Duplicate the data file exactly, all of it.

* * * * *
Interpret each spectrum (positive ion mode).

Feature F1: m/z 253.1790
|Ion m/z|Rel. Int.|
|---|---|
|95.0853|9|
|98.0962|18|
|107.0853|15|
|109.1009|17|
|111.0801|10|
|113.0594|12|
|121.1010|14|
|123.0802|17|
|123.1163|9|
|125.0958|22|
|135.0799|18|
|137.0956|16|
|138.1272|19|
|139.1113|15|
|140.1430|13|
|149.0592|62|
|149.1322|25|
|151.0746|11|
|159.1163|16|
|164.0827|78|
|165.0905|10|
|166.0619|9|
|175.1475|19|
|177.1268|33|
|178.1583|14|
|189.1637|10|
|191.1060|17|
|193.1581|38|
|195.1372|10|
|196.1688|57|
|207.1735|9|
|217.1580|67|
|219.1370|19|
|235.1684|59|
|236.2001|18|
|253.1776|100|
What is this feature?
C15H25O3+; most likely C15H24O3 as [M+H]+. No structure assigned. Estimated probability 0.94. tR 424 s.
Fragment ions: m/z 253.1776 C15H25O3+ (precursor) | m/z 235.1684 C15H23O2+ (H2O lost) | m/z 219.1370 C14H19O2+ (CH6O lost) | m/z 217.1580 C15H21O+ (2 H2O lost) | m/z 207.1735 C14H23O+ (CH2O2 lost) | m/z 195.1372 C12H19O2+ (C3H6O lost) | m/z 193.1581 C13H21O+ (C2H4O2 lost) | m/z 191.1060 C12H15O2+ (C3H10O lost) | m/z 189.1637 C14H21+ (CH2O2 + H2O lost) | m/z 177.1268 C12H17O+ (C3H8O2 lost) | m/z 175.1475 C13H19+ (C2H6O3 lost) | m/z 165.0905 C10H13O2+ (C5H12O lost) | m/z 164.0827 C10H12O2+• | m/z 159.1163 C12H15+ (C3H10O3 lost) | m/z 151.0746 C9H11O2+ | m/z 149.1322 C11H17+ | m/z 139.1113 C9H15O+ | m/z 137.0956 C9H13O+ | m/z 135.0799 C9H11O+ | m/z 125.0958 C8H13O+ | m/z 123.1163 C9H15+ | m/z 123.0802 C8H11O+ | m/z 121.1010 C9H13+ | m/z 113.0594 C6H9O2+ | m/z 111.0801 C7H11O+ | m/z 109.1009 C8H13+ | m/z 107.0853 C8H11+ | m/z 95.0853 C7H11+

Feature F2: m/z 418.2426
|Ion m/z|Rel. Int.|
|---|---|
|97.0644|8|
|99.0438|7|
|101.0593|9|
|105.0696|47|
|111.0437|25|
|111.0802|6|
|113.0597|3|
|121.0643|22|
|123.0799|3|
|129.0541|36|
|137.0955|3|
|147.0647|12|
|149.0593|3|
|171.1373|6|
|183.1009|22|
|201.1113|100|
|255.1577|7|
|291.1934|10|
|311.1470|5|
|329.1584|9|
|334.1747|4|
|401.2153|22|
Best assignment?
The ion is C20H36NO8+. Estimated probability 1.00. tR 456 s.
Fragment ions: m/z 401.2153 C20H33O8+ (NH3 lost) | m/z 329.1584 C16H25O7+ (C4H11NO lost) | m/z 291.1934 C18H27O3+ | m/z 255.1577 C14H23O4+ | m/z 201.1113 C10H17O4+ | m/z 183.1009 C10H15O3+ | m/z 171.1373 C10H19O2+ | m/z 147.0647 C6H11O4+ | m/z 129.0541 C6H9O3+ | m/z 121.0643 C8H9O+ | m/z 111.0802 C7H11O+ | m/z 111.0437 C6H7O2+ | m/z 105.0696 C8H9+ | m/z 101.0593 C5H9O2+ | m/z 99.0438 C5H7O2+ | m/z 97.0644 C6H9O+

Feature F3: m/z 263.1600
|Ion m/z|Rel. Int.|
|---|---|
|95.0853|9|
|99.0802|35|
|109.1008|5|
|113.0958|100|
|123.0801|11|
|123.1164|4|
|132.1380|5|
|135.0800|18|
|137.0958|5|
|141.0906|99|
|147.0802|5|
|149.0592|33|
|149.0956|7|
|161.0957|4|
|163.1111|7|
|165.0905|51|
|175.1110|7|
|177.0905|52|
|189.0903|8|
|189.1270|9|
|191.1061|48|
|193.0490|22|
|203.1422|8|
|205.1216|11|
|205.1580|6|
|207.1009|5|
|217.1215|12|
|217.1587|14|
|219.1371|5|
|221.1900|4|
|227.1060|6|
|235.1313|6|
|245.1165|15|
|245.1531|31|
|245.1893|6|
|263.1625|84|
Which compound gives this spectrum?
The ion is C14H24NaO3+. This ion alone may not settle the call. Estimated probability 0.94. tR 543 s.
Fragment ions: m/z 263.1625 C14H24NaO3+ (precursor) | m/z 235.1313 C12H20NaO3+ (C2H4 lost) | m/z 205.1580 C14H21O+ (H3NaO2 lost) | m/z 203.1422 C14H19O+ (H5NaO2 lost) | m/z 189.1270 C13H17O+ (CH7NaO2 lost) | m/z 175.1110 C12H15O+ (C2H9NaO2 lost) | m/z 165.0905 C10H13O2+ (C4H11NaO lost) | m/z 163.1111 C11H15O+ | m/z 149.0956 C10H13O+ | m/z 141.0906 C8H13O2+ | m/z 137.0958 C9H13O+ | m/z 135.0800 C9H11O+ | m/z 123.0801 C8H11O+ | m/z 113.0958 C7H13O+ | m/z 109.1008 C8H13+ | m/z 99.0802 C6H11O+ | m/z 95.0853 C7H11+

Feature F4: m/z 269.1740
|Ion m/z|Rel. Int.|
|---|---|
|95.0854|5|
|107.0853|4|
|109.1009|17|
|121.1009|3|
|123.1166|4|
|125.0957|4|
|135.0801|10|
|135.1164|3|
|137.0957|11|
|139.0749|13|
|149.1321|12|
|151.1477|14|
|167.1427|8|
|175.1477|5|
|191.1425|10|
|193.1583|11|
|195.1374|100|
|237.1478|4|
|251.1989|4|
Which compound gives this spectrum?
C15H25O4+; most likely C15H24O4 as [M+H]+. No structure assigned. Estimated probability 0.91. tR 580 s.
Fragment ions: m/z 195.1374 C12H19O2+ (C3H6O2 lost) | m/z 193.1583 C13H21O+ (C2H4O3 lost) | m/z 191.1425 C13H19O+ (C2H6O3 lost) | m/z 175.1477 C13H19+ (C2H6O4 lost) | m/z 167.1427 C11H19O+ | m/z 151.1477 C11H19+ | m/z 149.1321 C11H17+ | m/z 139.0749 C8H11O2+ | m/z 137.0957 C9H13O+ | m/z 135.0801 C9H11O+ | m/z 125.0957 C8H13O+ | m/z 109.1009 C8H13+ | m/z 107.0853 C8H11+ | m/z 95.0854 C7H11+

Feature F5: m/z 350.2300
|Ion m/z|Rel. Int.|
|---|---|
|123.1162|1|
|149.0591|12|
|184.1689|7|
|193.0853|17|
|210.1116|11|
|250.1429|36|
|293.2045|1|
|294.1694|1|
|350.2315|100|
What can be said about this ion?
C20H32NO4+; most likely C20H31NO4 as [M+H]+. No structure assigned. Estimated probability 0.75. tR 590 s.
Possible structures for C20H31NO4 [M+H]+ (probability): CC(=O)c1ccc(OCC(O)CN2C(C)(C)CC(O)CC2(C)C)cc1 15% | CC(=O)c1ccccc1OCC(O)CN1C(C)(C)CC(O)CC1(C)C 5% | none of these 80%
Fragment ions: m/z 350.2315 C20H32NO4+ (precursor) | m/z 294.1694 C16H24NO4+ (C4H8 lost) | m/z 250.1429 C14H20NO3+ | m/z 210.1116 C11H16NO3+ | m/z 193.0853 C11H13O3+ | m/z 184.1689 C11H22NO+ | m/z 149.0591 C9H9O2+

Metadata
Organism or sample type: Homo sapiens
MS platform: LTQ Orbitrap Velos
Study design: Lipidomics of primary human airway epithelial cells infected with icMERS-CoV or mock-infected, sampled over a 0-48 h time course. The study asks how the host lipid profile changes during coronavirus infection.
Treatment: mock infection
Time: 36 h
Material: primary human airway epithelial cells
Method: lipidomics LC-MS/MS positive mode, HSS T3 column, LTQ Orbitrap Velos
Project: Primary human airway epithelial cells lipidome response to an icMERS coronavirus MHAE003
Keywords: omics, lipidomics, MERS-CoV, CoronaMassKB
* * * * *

Interpret each spectrum (positive ion mode).

Feature F1: m/z 253.1790
|Ion m/z|Rel. Int.|
|---|---|
|95.0853|9|
|98.0962|18|
|107.0853|15|
|109.1009|17|
|111.0801|10|
|113.0594|12|
|121.1010|14|
|123.0802|17|
|123.1163|9|
|125.0958|22|
|135.0799|18|
|137.0956|16|
|138.1272|19|
|139.1113|15|
|140.1430|13|
|149.0592|62|
|149.1322|25|
|151.0746|11|
|159.1163|16|
|164.0827|78|
|165.0905|10|
|166.0619|9|
|175.1475|19|
|177.1268|33|
|178.1583|14|
|189.1637|10|
|191.1060|17|
|193.1581|38|
|195.1372|10|
|196.1688|57|
|207.1735|9|
|217.1580|67|
|219.1370|19|
|235.1684|59|
|236.2001|18|
|253.1776|100|
What is this feature?
C15H25O3+; most likely C15H24O3 as [M+H]+. No structure assigned. Estimated probability 0.94. tR 424 s.
Fragment ions: m/z 253.1776 C15H25O3+ (precursor) | m/z 235.1684 C15H23O2+ (H2O lost) | m/z 219.1370 C14H19O2+ (CH6O lost) | m/z 217.1580 C15H21O+ (2 H2O lost) | m/z 207.1735 C14H23O+ (CH2O2 lost) | m/z 195.1372 C12H19O2+ (C3H6O lost) | m/z 193.1581 C13H21O+ (C2H4O2 lost) | m/z 191.1060 C12H15O2+ (C3H10O lost) | m/z 189.1637 C14H21+ (CH2O2 + H2O lost) | m/z 177.1268 C12H17O+ (C3H8O2 lost) | m/z 175.1475 C13H19+ (C2H6O3 lost) | m/z 165.0905 C10H13O2+ (C5H12O lost) | m/z 164.0827 C10H12O2+• | m/z 159.1163 C12H15+ (C3H10O3 lost) | m/z 151.0746 C9H11O2+ | m/z 149.1322 C11H17+ | m/z 139.1113 C9H15O+ | m/z 137.0956 C9H13O+ | m/z 135.0799 C9H11O+ | m/z 125.0958 C8H13O+ | m/z 123.1163 C9H15+ | m/z 123.0802 C8H11O+ | m/z 121.1010 C9H13+ | m/z 113.0594 C6H9O2+ | m/z 111.0801 C7H11O+ | m/z 109.1009 C8H13+ | m/z 107.0853 C8H11+ | m/z 95.0853 C7H11+

Feature F2: m/z 418.2426
|Ion m/z|Rel. Int.|
|---|---|
|97.0644|8|
|99.0438|7|
|101.0593|9|
|105.0696|47|
|111.0437|25|
|111.0802|6|
|113.0597|3|
|121.0643|22|
|123.0799|3|
|129.0541|36|
|137.0955|3|
|147.0647|12|
|149.0593|3|
|171.1373|6|
|183.1009|22|
|201.1113|100|
|255.1577|7|
|291.1934|10|
|311.1470|5|
|329.1584|9|
|334.1747|4|
|401.2153|22|
Best assignment?
The ion is C20H36NO8+. Estimated probability 1.00. tR 456 s.
Fragment ions: m/z 401.2153 C20H33O8+ (NH3 lost) | m/z 329.1584 C16H25O7+ (C4H11NO lost) | m/z 291.1934 C18H27O3+ | m/z 255.1577 C14H23O4+ | m/z 201.1113 C10H17O4+ | m/z 183.1009 C10H15O3+ | m/z 171.1373 C10H19O2+ | m/z 147.0647 C6H11O4+ | m/z 129.0541 C6H9O3+ | m/z 121.0643 C8H9O+ | m/z 111.0802 C7H11O+ | m/z 111.0437 C6H7O2+ | m/z 105.0696 C8H9+ | m/z 101.0593 C5H9O2+ | m/z 99.0438 C5H7O2+ | m/z 97.0644 C6H9O+

Feature F3: m/z 263.1600
|Ion m/z|Rel. Int.|
|---|---|
|95.0853|9|
|99.0802|35|
|109.1008|5|
|113.0958|100|
|123.0801|11|
|123.1164|4|
|132.1380|5|
|135.0800|18|
|137.0958|5|
|141.0906|99|
|147.0802|5|
|149.0592|33|
|149.0956|7|
|161.0957|4|
|163.1111|7|
|165.0905|51|
|175.1110|7|
|177.0905|52|
|189.0903|8|
|189.1270|9|
|191.1061|48|
|193.0490|22|
|203.1422|8|
|205.1216|11|
|205.1580|6|
|207.1009|5|
|217.1215|12|
|217.1587|14|
|219.1371|5|
|221.1900|4|
|227.1060|6|
|235.1313|6|
|245.1165|15|
|245.1531|31|
|245.1893|6|
|263.1625|84|
Which compound gives this spectrum?
The ion is C14H24NaO3+. This ion alone may not settle the call. Estimated probability 0.94. tR 543 s.
Fragment ions: m/z 263.1625 C14H24NaO3+ (precursor) | m/z 235.1313 C12H20NaO3+ (C2H4 lost) | m/z 205.1580 C14H21O+ (H3NaO2 lost) | m/z 203.1422 C14H19O+ (H5NaO2 lost) | m/z 189.1270 C13H17O+ (CH7NaO2 lost) | m/z 175.1110 C12H15O+ (C2H9NaO2 lost) | m/z 165.0905 C10H13O2+ (C4H11NaO lost) | m/z 163.1111 C11H15O+ | m/z 149.0956 C10H13O+ | m/z 141.0906 C8H13O2+ | m/z 137.0958 C9H13O+ | m/z 135.0800 C9H11O+ | m/z 123.0801 C8H11O+ | m/z 113.0958 C7H13O+ | m/z 109.1008 C8H13+ | m/z 99.0802 C6H11O+ | m/z 95.0853 C7H11+

Feature F4: m/z 269.1740
|Ion m/z|Rel. Int.|
|---|---|
|95.0854|5|
|107.0853|4|
|109.1009|17|
|121.1009|3|
|123.1166|4|
|125.0957|4|
|135.0801|10|
|135.1164|3|
|137.0957|11|
|139.0749|13|
|149.1321|12|
|151.1477|14|
|167.1427|8|
|175.1477|5|
|191.1425|10|
|193.1583|11|
|195.1374|100|
|237.1478|4|
|251.1989|4|
Which compound gives this spectrum?
C15H25O4+; most likely C15H24O4 as [M+H]+. No structure assigned. Estimated probability 0.91. tR 580 s.
Fragment ions: m/z 195.1374 C12H19O2+ (C3H6O2 lost) | m/z 193.1583 C13H21O+ (C2H4O3 lost) | m/z 191.1425 C13H19O+ (C2H6O3 lost) | m/z 175.1477 C13H19+ (C2H6O4 lost) | m/z 167.1427 C11H19O+ | m/z 151.1477 C11H19+ | m/z 149.1321 C11H17+ | m/z 139.0749 C8H11O2+ | m/z 137.0957 C9H13O+ | m/z 135.0801 C9H11O+ | m/z 125.0957 C8H13O+ | m/z 109.1009 C8H13+ | m/z 107.0853 C8H11+ | m/z 95.0854 C7H11+

Feature F5: m/z 350.2300
|Ion m/z|Rel. Int.|
|---|---|
|123.1162|1|
|149.0591|12|
|184.1689|7|
|193.0853|17|
|210.1116|11|
|250.1429|36|
|293.2045|1|
|294.1694|1|
|350.2315|100|
What can be said about this ion?
C20H32NO4+; most likely C20H31NO4 as [M+H]+. No structure assigned. Estimated probability 0.75. tR 590 s.
Possible structures for C20H31NO4 [M+H]+ (probability): CC(=O)c1ccc(OCC(O)CN2C(C)(C)CC(O)CC2(C)C)cc1 15% | CC(=O)c1ccccc1OCC(O)CN1C(C)(C)CC(O)CC1(C)C 5% | none of these 80%
Fragment ions: m/z 350.2315 C20H32NO4+ (precursor) | m/z 294.1694 C16H24NO4+ (C4H8 lost) | m/z 250.1429 C14H20NO3+ | m/z 210.1116 C11H16NO3+ | m/z 193.0853 C11H13O3+ | m/z 184.1689 C11H22NO+ | m/z 149.0591 C9H9O2+

Metadata
Organism or sample type: Homo sapiens
MS platform: LTQ Orbitrap Velos
Study design: Lipidomics of primary human airway epithelial cells infected with icMERS-CoV or mock-infected, sampled over a 0-48 h time course. The study asks how the host lipid profile changes during coronavirus infection.
Treatment: mock infection
Time: 36 h
Material: primary human airway epithelial cells
Method: lipidomics LC-MS/MS positive mode, HSS T3 column, LTQ Orbitrap Velos
Project: Primary human airway epithelial cells lipidome response to an icMERS coronavirus MHAE003
Keywords: omics, lipidomics, MERS-CoV, CoronaMassKB